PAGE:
In conversations with new recruits, with potential clients, partners, press, we are often met with confused faces puzzled by our inability to limit SSG and our potential to one area of work, one sector, one job. In a description for UBC from a couple of years ago, Director Yuill Herbert charts our trajectory, why and how we do the work we do, why we compete on the threshold of constant change and innovation. All the while keeping our feet firmly on the ground in being held to account not only by our cooperative members but by the grassroots; the communities we work closely with and for. Meaningful change is nothing without their participation and education around the decisions that ultimately matter to them.
“Our task is to look at the world and see it whole”, EF Schumacher
“SSG was founded in 2001 on the basis that meaningful solutions to critical societal issues needed to overcome the silos and stovepipes that characterise scientific study, design professions and design practice- and we have applied the idea of whole systems to the areas in which we work- building, planning, strategy, research and policy. Our portfolio spans energy planning, water planning, green building, urban design, waste analysis, climate change mitigation and beyond to health planning, adaptation and transportation modelling. Our dedication to this approach is such that we have embedded collaboration in our organisational structure, incorporating as a workers co-operative.
We played an instrumental role in the development of LEED in Canada, with our members working on the first LEED project in Canada, the first LEED Platinum mixed-use project and the first LEED Platinum convention centre. We have also sought to revolutionise the process of design, focusing on integrated design facilitation as an approach to cut through cost barriers with solutions that achieve significant sustainability outcomes. Going beyond LEED, we have acted on the sustainability consultant on major developments that have sought, like UBC, to embed a whole systems approach into their natural and developed infrastructure including Loreto Bay (Mexico), Dockside Green (Victoria), Sonoma Mountain (California) and Meadowbrook (Montreal). In these projects we have undertaken tasks from lifecycle analysis of washing machines to leading multi-day design charettes. Our educational efforts are such that we were the primary technical consultant for multiple seasons on a reality television show on Discovery Channel.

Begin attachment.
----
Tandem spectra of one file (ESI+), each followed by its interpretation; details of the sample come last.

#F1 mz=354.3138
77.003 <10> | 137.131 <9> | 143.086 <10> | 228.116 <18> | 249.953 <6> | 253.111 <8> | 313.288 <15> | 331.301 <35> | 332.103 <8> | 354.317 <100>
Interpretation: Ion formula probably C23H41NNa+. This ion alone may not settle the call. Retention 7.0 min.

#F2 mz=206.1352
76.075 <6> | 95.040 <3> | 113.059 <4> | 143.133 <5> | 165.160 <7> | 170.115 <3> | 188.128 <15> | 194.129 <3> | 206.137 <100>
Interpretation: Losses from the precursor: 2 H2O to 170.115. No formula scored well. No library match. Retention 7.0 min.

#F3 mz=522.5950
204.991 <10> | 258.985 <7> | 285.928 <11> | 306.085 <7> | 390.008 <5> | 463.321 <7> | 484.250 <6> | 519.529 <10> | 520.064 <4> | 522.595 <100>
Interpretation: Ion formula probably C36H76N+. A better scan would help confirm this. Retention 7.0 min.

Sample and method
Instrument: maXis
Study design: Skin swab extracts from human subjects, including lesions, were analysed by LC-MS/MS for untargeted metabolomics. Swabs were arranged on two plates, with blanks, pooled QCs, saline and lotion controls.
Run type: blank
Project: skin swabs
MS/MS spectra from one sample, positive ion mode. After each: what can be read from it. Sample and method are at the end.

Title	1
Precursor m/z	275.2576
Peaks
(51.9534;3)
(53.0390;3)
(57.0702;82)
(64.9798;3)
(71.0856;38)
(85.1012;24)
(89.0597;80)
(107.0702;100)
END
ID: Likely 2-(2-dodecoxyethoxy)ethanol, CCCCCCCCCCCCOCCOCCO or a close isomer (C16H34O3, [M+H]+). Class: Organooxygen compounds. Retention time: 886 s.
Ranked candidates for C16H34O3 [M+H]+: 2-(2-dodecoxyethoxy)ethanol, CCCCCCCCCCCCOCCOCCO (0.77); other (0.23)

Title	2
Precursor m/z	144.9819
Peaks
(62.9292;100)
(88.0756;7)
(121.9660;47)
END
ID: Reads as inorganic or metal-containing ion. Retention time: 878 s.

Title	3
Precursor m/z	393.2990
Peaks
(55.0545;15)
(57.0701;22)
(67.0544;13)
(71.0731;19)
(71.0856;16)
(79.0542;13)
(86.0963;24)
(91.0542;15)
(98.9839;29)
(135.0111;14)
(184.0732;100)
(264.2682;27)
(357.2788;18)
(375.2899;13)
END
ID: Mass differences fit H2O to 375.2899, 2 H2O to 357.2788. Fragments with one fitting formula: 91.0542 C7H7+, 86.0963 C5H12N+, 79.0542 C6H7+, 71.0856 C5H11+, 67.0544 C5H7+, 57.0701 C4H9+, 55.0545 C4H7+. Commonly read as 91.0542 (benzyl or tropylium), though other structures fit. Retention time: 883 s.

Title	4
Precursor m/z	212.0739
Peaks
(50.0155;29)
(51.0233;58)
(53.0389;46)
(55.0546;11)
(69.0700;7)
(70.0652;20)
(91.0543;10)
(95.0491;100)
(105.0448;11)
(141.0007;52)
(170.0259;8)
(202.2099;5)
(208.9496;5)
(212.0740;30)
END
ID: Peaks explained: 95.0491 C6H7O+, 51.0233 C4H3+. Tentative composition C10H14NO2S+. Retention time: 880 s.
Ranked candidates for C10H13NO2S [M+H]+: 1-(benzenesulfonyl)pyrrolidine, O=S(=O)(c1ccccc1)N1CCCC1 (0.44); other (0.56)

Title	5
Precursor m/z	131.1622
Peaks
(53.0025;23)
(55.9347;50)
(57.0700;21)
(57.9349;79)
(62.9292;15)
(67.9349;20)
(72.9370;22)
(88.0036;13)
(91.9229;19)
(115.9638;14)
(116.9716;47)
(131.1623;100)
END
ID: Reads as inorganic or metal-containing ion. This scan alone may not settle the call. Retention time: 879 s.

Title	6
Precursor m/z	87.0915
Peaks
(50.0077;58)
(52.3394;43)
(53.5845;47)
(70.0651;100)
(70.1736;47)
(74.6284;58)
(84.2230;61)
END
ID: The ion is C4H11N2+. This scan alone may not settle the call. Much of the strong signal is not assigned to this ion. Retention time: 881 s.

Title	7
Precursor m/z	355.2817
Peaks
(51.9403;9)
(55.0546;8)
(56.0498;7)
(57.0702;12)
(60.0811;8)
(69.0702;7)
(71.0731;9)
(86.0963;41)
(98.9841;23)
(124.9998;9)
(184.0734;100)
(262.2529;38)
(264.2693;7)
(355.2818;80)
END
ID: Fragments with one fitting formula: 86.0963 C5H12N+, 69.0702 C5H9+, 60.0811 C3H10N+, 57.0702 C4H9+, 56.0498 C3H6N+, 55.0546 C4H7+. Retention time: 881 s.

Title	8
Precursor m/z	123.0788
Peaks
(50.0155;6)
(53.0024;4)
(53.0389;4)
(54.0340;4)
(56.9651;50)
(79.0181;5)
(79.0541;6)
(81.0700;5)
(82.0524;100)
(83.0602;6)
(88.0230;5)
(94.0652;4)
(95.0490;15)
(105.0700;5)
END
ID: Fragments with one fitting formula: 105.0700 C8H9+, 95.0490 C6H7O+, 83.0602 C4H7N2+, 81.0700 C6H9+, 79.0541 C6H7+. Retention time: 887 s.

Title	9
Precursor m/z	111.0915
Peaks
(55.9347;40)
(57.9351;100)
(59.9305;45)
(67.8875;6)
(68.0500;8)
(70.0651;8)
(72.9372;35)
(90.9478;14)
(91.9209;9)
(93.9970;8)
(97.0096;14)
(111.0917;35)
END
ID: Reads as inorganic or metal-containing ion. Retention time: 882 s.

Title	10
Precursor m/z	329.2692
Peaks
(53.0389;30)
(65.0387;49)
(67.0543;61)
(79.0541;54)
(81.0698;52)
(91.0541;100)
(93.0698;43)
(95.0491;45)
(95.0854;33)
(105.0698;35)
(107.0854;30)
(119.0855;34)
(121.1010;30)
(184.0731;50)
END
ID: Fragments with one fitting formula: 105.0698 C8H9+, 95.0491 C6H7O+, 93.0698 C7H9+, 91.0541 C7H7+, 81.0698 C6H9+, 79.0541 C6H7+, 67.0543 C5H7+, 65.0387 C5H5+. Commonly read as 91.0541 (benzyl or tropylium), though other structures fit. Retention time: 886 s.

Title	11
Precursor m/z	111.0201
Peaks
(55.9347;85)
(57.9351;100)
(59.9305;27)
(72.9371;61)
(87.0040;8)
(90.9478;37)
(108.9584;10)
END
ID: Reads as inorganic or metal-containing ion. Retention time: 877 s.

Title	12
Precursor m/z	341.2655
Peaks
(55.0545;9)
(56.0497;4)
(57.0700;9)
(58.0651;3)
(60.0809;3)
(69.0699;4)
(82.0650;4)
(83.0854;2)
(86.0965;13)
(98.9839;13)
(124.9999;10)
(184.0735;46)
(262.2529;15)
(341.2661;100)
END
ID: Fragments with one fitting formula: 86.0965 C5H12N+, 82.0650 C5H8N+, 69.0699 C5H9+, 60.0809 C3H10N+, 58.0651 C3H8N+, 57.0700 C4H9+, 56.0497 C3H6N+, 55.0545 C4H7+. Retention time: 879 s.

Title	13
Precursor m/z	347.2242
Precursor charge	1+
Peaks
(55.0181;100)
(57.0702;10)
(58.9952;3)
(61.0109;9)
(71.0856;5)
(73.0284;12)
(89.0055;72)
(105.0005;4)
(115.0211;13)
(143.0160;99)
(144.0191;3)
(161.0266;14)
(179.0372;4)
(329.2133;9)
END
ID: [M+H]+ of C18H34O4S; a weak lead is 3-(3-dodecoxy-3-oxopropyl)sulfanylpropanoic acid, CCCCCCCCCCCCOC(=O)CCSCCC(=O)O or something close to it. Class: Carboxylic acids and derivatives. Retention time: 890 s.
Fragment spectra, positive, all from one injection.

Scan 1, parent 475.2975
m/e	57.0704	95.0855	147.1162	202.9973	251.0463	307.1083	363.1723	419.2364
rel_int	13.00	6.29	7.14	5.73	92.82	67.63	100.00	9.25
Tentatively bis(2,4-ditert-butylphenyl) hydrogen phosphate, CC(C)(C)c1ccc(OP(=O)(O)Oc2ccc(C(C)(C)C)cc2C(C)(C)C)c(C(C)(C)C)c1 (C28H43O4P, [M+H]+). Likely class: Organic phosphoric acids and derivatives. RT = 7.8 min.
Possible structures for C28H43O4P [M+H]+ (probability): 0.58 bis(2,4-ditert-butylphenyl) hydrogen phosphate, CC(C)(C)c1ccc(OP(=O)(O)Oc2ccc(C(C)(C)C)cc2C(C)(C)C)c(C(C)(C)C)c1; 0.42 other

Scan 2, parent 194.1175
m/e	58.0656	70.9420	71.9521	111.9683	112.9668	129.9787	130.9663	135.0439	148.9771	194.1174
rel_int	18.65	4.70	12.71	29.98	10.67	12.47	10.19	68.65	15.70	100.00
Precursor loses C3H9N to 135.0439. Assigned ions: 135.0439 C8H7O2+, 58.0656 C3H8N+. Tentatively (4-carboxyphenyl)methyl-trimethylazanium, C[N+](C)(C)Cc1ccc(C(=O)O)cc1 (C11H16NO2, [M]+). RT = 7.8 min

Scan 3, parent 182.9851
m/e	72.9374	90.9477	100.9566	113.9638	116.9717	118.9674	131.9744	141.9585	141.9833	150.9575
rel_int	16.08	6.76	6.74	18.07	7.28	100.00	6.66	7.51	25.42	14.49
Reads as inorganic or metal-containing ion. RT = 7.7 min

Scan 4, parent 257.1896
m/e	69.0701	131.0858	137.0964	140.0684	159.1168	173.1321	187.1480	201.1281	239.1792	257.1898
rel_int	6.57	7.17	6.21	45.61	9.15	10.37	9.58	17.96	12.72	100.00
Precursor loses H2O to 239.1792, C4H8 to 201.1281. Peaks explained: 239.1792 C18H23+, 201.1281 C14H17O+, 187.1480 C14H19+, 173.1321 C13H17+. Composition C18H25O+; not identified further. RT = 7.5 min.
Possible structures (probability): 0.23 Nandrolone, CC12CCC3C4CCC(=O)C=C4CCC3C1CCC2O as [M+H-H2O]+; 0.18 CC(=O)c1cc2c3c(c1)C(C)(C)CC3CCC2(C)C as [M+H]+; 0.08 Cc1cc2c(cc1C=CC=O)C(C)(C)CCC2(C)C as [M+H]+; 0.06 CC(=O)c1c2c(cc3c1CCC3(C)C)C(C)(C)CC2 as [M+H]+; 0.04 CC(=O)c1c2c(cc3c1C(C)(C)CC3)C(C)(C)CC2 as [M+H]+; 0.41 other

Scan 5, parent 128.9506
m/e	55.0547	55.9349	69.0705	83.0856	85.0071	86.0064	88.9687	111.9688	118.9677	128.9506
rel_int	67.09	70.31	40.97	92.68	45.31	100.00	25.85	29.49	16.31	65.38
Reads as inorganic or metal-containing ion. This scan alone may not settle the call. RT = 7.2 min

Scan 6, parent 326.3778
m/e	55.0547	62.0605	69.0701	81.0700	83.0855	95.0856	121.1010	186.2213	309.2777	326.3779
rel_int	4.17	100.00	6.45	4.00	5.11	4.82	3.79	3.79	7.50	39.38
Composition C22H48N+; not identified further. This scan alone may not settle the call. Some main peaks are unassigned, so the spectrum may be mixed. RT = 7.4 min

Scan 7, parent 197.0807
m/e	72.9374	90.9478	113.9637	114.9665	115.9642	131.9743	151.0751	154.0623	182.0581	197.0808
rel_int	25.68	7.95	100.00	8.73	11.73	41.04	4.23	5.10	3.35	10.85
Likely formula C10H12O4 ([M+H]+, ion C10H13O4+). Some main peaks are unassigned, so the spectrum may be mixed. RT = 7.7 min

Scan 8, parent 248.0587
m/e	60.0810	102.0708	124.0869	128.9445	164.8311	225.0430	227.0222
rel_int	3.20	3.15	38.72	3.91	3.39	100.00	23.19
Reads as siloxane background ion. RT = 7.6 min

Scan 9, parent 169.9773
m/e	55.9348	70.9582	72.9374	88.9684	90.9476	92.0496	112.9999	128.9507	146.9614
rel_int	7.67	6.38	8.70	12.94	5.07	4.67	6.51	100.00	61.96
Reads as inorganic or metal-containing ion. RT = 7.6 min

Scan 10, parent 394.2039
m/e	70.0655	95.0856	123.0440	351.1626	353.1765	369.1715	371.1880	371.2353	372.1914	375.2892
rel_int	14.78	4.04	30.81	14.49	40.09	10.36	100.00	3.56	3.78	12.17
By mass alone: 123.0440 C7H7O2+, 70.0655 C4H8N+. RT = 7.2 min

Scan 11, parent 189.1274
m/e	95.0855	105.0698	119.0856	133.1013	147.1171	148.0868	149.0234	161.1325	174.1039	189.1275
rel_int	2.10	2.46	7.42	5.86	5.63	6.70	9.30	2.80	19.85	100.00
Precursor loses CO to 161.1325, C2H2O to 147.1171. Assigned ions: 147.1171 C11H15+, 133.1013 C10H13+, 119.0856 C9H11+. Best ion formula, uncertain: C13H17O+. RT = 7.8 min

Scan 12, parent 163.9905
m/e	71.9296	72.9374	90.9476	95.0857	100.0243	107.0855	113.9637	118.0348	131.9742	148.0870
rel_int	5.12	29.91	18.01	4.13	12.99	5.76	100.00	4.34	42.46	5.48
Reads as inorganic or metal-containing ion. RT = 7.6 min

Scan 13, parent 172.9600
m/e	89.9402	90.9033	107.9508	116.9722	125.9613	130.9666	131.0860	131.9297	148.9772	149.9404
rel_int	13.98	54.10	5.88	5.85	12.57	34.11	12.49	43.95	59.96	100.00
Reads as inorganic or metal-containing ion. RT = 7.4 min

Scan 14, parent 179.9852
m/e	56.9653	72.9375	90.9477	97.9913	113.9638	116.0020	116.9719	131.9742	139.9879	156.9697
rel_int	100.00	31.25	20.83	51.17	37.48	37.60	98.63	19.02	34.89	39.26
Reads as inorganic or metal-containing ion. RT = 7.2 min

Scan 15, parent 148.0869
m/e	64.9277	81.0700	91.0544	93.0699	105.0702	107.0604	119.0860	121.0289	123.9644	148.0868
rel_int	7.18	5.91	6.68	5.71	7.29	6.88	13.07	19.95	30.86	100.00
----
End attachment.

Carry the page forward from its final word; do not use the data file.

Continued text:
In planning, we have cost effective and open source modelling into land-use and neighbourhood planning, revolutionising land-use plans across Canada. These models include GHGProof (climate change mitigation), and HealthProof (health impacts of the built environment). ClimateProof (climate risk management for the built environment) is currently in progress. We have recently been awarded a major contract from the International Energy Agency in an international competition to develop Plan4DE, a district energy model. We are working on new software that will revolutionise transportation engineering. These technical approaches are coupled with a deep dedication to community engagement that open source online engagement tools as well as innovative in-person strategies- we seek to enable communities to contribute their ideas and thoughts anywhere and anytime.
In our work on strategy, we have transformed the approach to sustainability in higher education. First we pioneered environmental audits of universities and then broadened this focus to sustainability assessments, a detailed framework to evaluate the social, ecological and economic dimensions of a university’s governance, operations and curriculum. This approach has been used on more than 30 campuses and we have worked with McGill, Concordia, and Western to develop their overall sustainability strategies. When we began in this field, there was just one sustainability manager at a university in Canada (UBC!), now it is a required position.
With satellite offices in New York and London, we are tapped into international trends and best practices. In research piece for the Government of BC called Transformational Change, we analysed communities in Europe that have achieved deep GHG emissions reductions of 50% or more, identifying the key elements of their strategy. In another technical analysis for the BC Government, we developed archetypes of waste to energy technologies and assessed each one against a sustainability framework. We actively participate in the international climate change negotiations and will be attending the upcoming meetings in Lima (2014) and Paris (2015), highlighting the work of universities and communities in meaningfully addressing climate change.
Research is also critical to our work in order that we remain at the forefront of the fields in which we participate. We are currently research partners on major SSHRC-funded projects on Sustainability and Education Policy Network, which analyses sustainability policy in higher education, Meeting the Climate Change Challenge (with UBC and others) which is analyzing community response to climate change in British Columbia. We have recently established an Office of Research led by Dr. Ann Dale, a leading thinker on sustainability and will publish our first book this fall on community vitality, which is an analysis of the built environment including dimensions such as green space, dead space, health, children, elderly, accessibility and others.
In each project, we take considerable care to bring on leaders in their field who are particularly open to collaboration and thinking outside of the box. Over time we have identified key people who fit this bill, and whose motivation extends well beyond the confines of a ‘normal job’, who like UBC, are agents of change in their chosen field and beyond. We collaborate with these firms on an ongoing basis.”